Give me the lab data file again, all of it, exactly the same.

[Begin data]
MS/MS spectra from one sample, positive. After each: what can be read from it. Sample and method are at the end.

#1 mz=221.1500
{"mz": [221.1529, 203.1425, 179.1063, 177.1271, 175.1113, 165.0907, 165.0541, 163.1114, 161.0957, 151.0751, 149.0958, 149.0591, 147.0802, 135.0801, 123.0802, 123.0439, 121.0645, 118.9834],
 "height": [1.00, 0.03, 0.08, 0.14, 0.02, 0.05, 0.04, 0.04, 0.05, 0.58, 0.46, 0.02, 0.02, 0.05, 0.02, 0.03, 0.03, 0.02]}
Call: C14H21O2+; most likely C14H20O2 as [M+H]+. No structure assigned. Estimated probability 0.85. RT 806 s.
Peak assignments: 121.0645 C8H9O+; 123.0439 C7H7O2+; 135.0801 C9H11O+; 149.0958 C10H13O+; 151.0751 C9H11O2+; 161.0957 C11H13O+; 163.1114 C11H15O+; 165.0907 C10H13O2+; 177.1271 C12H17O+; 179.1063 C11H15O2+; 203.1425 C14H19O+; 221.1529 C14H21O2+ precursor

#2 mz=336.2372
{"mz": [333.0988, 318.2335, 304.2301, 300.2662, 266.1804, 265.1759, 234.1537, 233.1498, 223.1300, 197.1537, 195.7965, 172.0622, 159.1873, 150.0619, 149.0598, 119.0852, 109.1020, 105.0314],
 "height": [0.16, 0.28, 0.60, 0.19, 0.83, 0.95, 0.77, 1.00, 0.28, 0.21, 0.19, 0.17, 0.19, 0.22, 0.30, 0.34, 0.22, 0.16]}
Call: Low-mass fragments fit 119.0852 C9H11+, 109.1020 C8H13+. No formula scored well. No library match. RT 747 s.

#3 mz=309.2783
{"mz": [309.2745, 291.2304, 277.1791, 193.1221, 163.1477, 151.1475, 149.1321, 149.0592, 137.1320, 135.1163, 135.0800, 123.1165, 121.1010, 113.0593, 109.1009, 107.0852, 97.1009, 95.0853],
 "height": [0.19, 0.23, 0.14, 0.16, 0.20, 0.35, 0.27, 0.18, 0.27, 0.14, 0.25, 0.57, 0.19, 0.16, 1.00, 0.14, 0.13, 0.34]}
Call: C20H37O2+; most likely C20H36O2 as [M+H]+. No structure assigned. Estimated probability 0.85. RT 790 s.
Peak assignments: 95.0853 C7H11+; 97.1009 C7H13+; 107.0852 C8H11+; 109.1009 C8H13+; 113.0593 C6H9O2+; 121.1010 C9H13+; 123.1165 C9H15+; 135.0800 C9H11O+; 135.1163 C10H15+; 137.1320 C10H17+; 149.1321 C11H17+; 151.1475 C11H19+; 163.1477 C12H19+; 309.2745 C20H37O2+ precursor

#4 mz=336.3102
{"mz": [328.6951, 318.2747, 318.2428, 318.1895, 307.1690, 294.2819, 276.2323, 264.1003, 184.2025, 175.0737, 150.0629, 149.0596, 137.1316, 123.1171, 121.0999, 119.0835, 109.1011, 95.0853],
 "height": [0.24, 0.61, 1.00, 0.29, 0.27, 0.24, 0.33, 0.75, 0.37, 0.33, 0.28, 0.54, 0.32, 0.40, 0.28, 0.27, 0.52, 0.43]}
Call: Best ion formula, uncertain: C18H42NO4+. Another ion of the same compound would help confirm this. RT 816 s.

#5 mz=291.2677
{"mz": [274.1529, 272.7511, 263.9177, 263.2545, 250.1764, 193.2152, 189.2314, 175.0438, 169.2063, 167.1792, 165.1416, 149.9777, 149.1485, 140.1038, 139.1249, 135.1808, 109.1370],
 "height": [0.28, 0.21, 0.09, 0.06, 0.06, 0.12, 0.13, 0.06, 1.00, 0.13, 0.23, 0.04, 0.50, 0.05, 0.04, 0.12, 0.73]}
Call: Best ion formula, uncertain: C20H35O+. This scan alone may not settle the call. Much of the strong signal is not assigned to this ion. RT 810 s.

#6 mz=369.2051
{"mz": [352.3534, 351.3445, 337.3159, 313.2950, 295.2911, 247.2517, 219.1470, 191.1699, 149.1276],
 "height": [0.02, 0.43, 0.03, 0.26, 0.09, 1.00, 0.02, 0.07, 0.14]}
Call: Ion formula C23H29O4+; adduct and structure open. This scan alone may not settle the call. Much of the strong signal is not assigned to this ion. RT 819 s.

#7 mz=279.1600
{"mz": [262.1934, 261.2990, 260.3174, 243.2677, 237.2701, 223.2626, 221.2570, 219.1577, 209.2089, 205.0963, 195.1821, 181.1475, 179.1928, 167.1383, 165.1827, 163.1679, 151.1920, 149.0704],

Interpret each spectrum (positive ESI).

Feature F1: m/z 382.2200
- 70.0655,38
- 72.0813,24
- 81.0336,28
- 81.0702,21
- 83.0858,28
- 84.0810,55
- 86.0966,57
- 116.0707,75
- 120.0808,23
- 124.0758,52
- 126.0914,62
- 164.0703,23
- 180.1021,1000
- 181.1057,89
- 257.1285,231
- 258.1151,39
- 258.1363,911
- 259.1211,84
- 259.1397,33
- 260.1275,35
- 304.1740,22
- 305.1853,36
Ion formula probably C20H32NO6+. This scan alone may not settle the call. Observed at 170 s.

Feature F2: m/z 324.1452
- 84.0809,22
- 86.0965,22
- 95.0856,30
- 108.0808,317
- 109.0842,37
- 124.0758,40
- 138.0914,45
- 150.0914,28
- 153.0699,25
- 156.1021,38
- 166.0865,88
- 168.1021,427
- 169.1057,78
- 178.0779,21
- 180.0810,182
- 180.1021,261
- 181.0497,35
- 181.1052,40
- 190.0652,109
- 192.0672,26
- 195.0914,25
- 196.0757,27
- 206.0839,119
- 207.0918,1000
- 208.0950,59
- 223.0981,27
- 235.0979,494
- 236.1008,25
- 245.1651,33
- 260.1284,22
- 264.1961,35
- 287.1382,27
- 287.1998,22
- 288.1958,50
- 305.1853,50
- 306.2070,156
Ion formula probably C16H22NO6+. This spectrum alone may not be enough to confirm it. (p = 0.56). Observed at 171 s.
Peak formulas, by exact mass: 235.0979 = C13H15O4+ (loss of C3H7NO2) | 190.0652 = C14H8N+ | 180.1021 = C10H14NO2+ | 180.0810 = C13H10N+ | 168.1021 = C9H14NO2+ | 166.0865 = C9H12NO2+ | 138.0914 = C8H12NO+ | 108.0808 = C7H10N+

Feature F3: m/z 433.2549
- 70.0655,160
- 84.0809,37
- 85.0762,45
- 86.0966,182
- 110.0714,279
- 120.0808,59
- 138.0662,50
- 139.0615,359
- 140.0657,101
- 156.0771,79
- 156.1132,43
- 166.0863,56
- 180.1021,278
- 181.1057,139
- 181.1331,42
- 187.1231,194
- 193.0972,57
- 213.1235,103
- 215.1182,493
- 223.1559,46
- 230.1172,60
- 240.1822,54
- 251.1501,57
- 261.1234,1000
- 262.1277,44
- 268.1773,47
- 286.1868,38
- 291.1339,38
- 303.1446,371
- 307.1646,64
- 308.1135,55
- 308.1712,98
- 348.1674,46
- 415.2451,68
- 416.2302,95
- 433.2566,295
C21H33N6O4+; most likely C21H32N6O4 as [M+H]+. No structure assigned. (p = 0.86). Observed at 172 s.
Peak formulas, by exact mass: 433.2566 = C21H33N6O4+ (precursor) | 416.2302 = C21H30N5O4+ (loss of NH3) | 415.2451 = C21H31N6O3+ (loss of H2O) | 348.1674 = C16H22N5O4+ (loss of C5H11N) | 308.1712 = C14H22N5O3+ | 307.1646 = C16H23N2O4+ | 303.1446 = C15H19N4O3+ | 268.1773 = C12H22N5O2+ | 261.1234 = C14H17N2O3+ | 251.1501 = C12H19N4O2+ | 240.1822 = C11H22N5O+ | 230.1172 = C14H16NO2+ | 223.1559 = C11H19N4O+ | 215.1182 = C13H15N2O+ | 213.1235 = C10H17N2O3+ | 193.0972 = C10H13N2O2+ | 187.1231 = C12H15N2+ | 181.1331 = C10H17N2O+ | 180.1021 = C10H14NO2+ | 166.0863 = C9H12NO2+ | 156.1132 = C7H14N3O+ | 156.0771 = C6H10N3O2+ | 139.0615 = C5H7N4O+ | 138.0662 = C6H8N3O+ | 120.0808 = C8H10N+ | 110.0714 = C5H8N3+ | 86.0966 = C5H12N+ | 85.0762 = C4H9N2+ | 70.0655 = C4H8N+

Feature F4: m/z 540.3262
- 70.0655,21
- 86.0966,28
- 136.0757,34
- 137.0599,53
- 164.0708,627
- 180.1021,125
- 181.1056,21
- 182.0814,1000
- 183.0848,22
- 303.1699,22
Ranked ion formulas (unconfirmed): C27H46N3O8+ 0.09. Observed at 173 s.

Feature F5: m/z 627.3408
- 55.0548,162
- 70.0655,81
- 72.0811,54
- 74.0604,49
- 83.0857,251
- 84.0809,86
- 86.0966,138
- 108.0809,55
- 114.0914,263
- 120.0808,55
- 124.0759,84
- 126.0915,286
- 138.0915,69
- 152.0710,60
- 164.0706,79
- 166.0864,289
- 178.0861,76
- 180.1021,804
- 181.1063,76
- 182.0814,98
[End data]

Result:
MS/MS spectra from one sample, positive. After each: what can be read from it. Sample and method are at the end.

#1 mz=221.1500
{"mz": [221.1529, 203.1425, 179.1063, 177.1271, 175.1113, 165.0907, 165.0541, 163.1114, 161.0957, 151.0751, 149.0958, 149.0591, 147.0802, 135.0801, 123.0802, 123.0439, 121.0645, 118.9834],
 "height": [1.00, 0.03, 0.08, 0.14, 0.02, 0.05, 0.04, 0.04, 0.05, 0.58, 0.46, 0.02, 0.02, 0.05, 0.02, 0.03, 0.03, 0.02]}
Call: C14H21O2+; most likely C14H20O2 as [M+H]+. No structure assigned. Estimated probability 0.85. RT 806 s.
Peak assignments: 121.0645 C8H9O+; 123.0439 C7H7O2+; 135.0801 C9H11O+; 149.0958 C10H13O+; 151.0751 C9H11O2+; 161.0957 C11H13O+; 163.1114 C11H15O+; 165.0907 C10H13O2+; 177.1271 C12H17O+; 179.1063 C11H15O2+; 203.1425 C14H19O+; 221.1529 C14H21O2+ precursor

#2 mz=336.2372
{"mz": [333.0988, 318.2335, 304.2301, 300.2662, 266.1804, 265.1759, 234.1537, 233.1498, 223.1300, 197.1537, 195.7965, 172.0622, 159.1873, 150.0619, 149.0598, 119.0852, 109.1020, 105.0314],
 "height": [0.16, 0.28, 0.60, 0.19, 0.83, 0.95, 0.77, 1.00, 0.28, 0.21, 0.19, 0.17, 0.19, 0.22, 0.30, 0.34, 0.22, 0.16]}
Call: Low-mass fragments fit 119.0852 C9H11+, 109.1020 C8H13+. No formula scored well. No library match. RT 747 s.

#3 mz=309.2783
{"mz": [309.2745, 291.2304, 277.1791, 193.1221, 163.1477, 151.1475, 149.1321, 149.0592, 137.1320, 135.1163, 135.0800, 123.1165, 121.1010, 113.0593, 109.1009, 107.0852, 97.1009, 95.0853],
 "height": [0.19, 0.23, 0.14, 0.16, 0.20, 0.35, 0.27, 0.18, 0.27, 0.14, 0.25, 0.57, 0.19, 0.16, 1.00, 0.14, 0.13, 0.34]}
Call: C20H37O2+; most likely C20H36O2 as [M+H]+. No structure assigned. Estimated probability 0.85. RT 790 s.
Peak assignments: 95.0853 C7H11+; 97.1009 C7H13+; 107.0852 C8H11+; 109.1009 C8H13+; 113.0593 C6H9O2+; 121.1010 C9H13+; 123.1165 C9H15+; 135.0800 C9H11O+; 135.1163 C10H15+; 137.1320 C10H17+; 149.1321 C11H17+; 151.1475 C11H19+; 163.1477 C12H19+; 309.2745 C20H37O2+ precursor

#4 mz=336.3102
{"mz": [328.6951, 318.2747, 318.2428, 318.1895, 307.1690, 294.2819, 276.2323, 264.1003, 184.2025, 175.0737, 150.0629, 149.0596, 137.1316, 123.1171, 121.0999, 119.0835, 109.1011, 95.0853],
 "height": [0.24, 0.61, 1.00, 0.29, 0.27, 0.24, 0.33, 0.75, 0.37, 0.33, 0.28, 0.54, 0.32, 0.40, 0.28, 0.27, 0.52, 0.43]}
Call: Best ion formula, uncertain: C18H42NO4+. Another ion of the same compound would help confirm this. RT 816 s.

#5 mz=291.2677
{"mz": [274.1529, 272.7511, 263.9177, 263.2545, 250.1764, 193.2152, 189.2314, 175.0438, 169.2063, 167.1792, 165.1416, 149.9777, 149.1485, 140.1038, 139.1249, 135.1808, 109.1370],
 "height": [0.28, 0.21, 0.09, 0.06, 0.06, 0.12, 0.13, 0.06, 1.00, 0.13, 0.23, 0.04, 0.50, 0.05, 0.04, 0.12, 0.73]}
Call: Best ion formula, uncertain: C20H35O+. This scan alone may not settle the call. Much of the strong signal is not assigned to this ion. RT 810 s.

#6 mz=369.2051
{"mz": [352.3534, 351.3445, 337.3159, 313.2950, 295.2911, 247.2517, 219.1470, 191.1699, 149.1276],
 "height": [0.02, 0.43, 0.03, 0.26, 0.09, 1.00, 0.02, 0.07, 0.14]}
Call: Ion formula C23H29O4+; adduct and structure open. This scan alone may not settle the call. Much of the strong signal is not assigned to this ion. RT 819 s.

#7 mz=279.1600
{"mz": [262.1934, 261.2990, 260.3174, 243.2677, 237.2701, 223.2626, 221.2570, 219.1577, 209.2089, 205.0963, 195.1821, 181.1475, 179.1928, 167.1383, 165.1827, 163.1679, 151.1920, 149.0704],

Interpret each spectrum (positive ESI).

Feature F1: m/z 382.2200
- 70.0655,38
- 72.0813,24
- 81.0336,28
- 81.0702,21
- 83.0858,28
- 84.0810,55
- 86.0966,57
- 116.0707,75
- 120.0808,23
- 124.0758,52
- 126.0914,62
- 164.0703,23
- 180.1021,1000
- 181.1057,89
- 257.1285,231
- 258.1151,39
- 258.1363,911
- 259.1211,84
- 259.1397,33
- 260.1275,35
- 304.1740,22
- 305.1853,36
Ion formula probably C20H32NO6+. This scan alone may not settle the call. Observed at 170 s.

Feature F2: m/z 324.1452
- 84.0809,22
- 86.0965,22
- 95.0856,30
- 108.0808,317
- 109.0842,37
- 124.0758,40
- 138.0914,45
- 150.0914,28
- 153.0699,25
- 156.1021,38
- 166.0865,88
- 168.1021,427
- 169.1057,78
- 178.0779,21
- 180.0810,182
- 180.1021,261
- 181.0497,35
- 181.1052,40
- 190.0652,109
- 192.0672,26
- 195.0914,25
- 196.0757,27
- 206.0839,119
- 207.0918,1000
- 208.0950,59
- 223.0981,27
- 235.0979,494
- 236.1008,25
- 245.1651,33
- 260.1284,22
- 264.1961,35
- 287.1382,27
- 287.1998,22
- 288.1958,50
- 305.1853,50
- 306.2070,156
Ion formula probably C16H22NO6+. This spectrum alone may not be enough to confirm it. (p = 0.56). Observed at 171 s.
Peak formulas, by exact mass: 235.0979 = C13H15O4+ (loss of C3H7NO2) | 190.0652 = C14H8N+ | 180.1021 = C10H14NO2+ | 180.0810 = C13H10N+ | 168.1021 = C9H14NO2+ | 166.0865 = C9H12NO2+ | 138.0914 = C8H12NO+ | 108.0808 = C7H10N+

Feature F3: m/z 433.2549
- 70.0655,160
- 84.0809,37
- 85.0762,45
- 86.0966,182
- 110.0714,279
- 120.0808,59
- 138.0662,50
- 139.0615,359
- 140.0657,101
- 156.0771,79
- 156.1132,43
- 166.0863,56
- 180.1021,278
- 181.1057,139
- 181.1331,42
- 187.1231,194
- 193.0972,57
- 213.1235,103
- 215.1182,493
- 223.1559,46
- 230.1172,60
- 240.1822,54
- 251.1501,57
- 261.1234,1000
- 262.1277,44
- 268.1773,47
- 286.1868,38
- 291.1339,38
- 303.1446,371
- 307.1646,64
- 308.1135,55
- 308.1712,98
- 348.1674,46
- 415.2451,68
- 416.2302,95
- 433.2566,295
C21H33N6O4+; most likely C21H32N6O4 as [M+H]+. No structure assigned. (p = 0.86). Observed at 172 s.
Peak formulas, by exact mass: 433.2566 = C21H33N6O4+ (precursor) | 416.2302 = C21H30N5O4+ (loss of NH3) | 415.2451 = C21H31N6O3+ (loss of H2O) | 348.1674 = C16H22N5O4+ (loss of C5H11N) | 308.1712 = C14H22N5O3+ | 307.1646 = C16H23N2O4+ | 303.1446 = C15H19N4O3+ | 268.1773 = C12H22N5O2+ | 261.1234 = C14H17N2O3+ | 251.1501 = C12H19N4O2+ | 240.1822 = C11H22N5O+ | 230.1172 = C14H16NO2+ | 223.1559 = C11H19N4O+ | 215.1182 = C13H15N2O+ | 213.1235 = C10H17N2O3+ | 193.0972 = C10H13N2O2+ | 187.1231 = C12H15N2+ | 181.1331 = C10H17N2O+ | 180.1021 = C10H14NO2+ | 166.0863 = C9H12NO2+ | 156.1132 = C7H14N3O+ | 156.0771 = C6H10N3O2+ | 139.0615 = C5H7N4O+ | 138.0662 = C6H8N3O+ | 120.0808 = C8H10N+ | 110.0714 = C5H8N3+ | 86.0966 = C5H12N+ | 85.0762 = C4H9N2+ | 70.0655 = C4H8N+

Feature F4: m/z 540.3262
- 70.0655,21
- 86.0966,28
- 136.0757,34
- 137.0599,53
- 164.0708,627
- 180.1021,125
- 181.1056,21
- 182.0814,1000
- 183.0848,22
- 303.1699,22
Ranked ion formulas (unconfirmed): C27H46N3O8+ 0.09. Observed at 173 s.

Feature F5: m/z 627.3408
- 55.0548,162
- 70.0655,81
- 72.0811,54
- 74.0604,49
- 83.0857,251
- 84.0809,86
- 86.0966,138
- 108.0809,55
- 114.0914,263
- 120.0808,55
- 124.0759,84
- 126.0915,286
- 138.0915,69
- 152.0710,60
- 164.0706,79
- 166.0864,289
- 178.0861,76
- 180.1021,804
- 181.1063,76
- 182.0814,98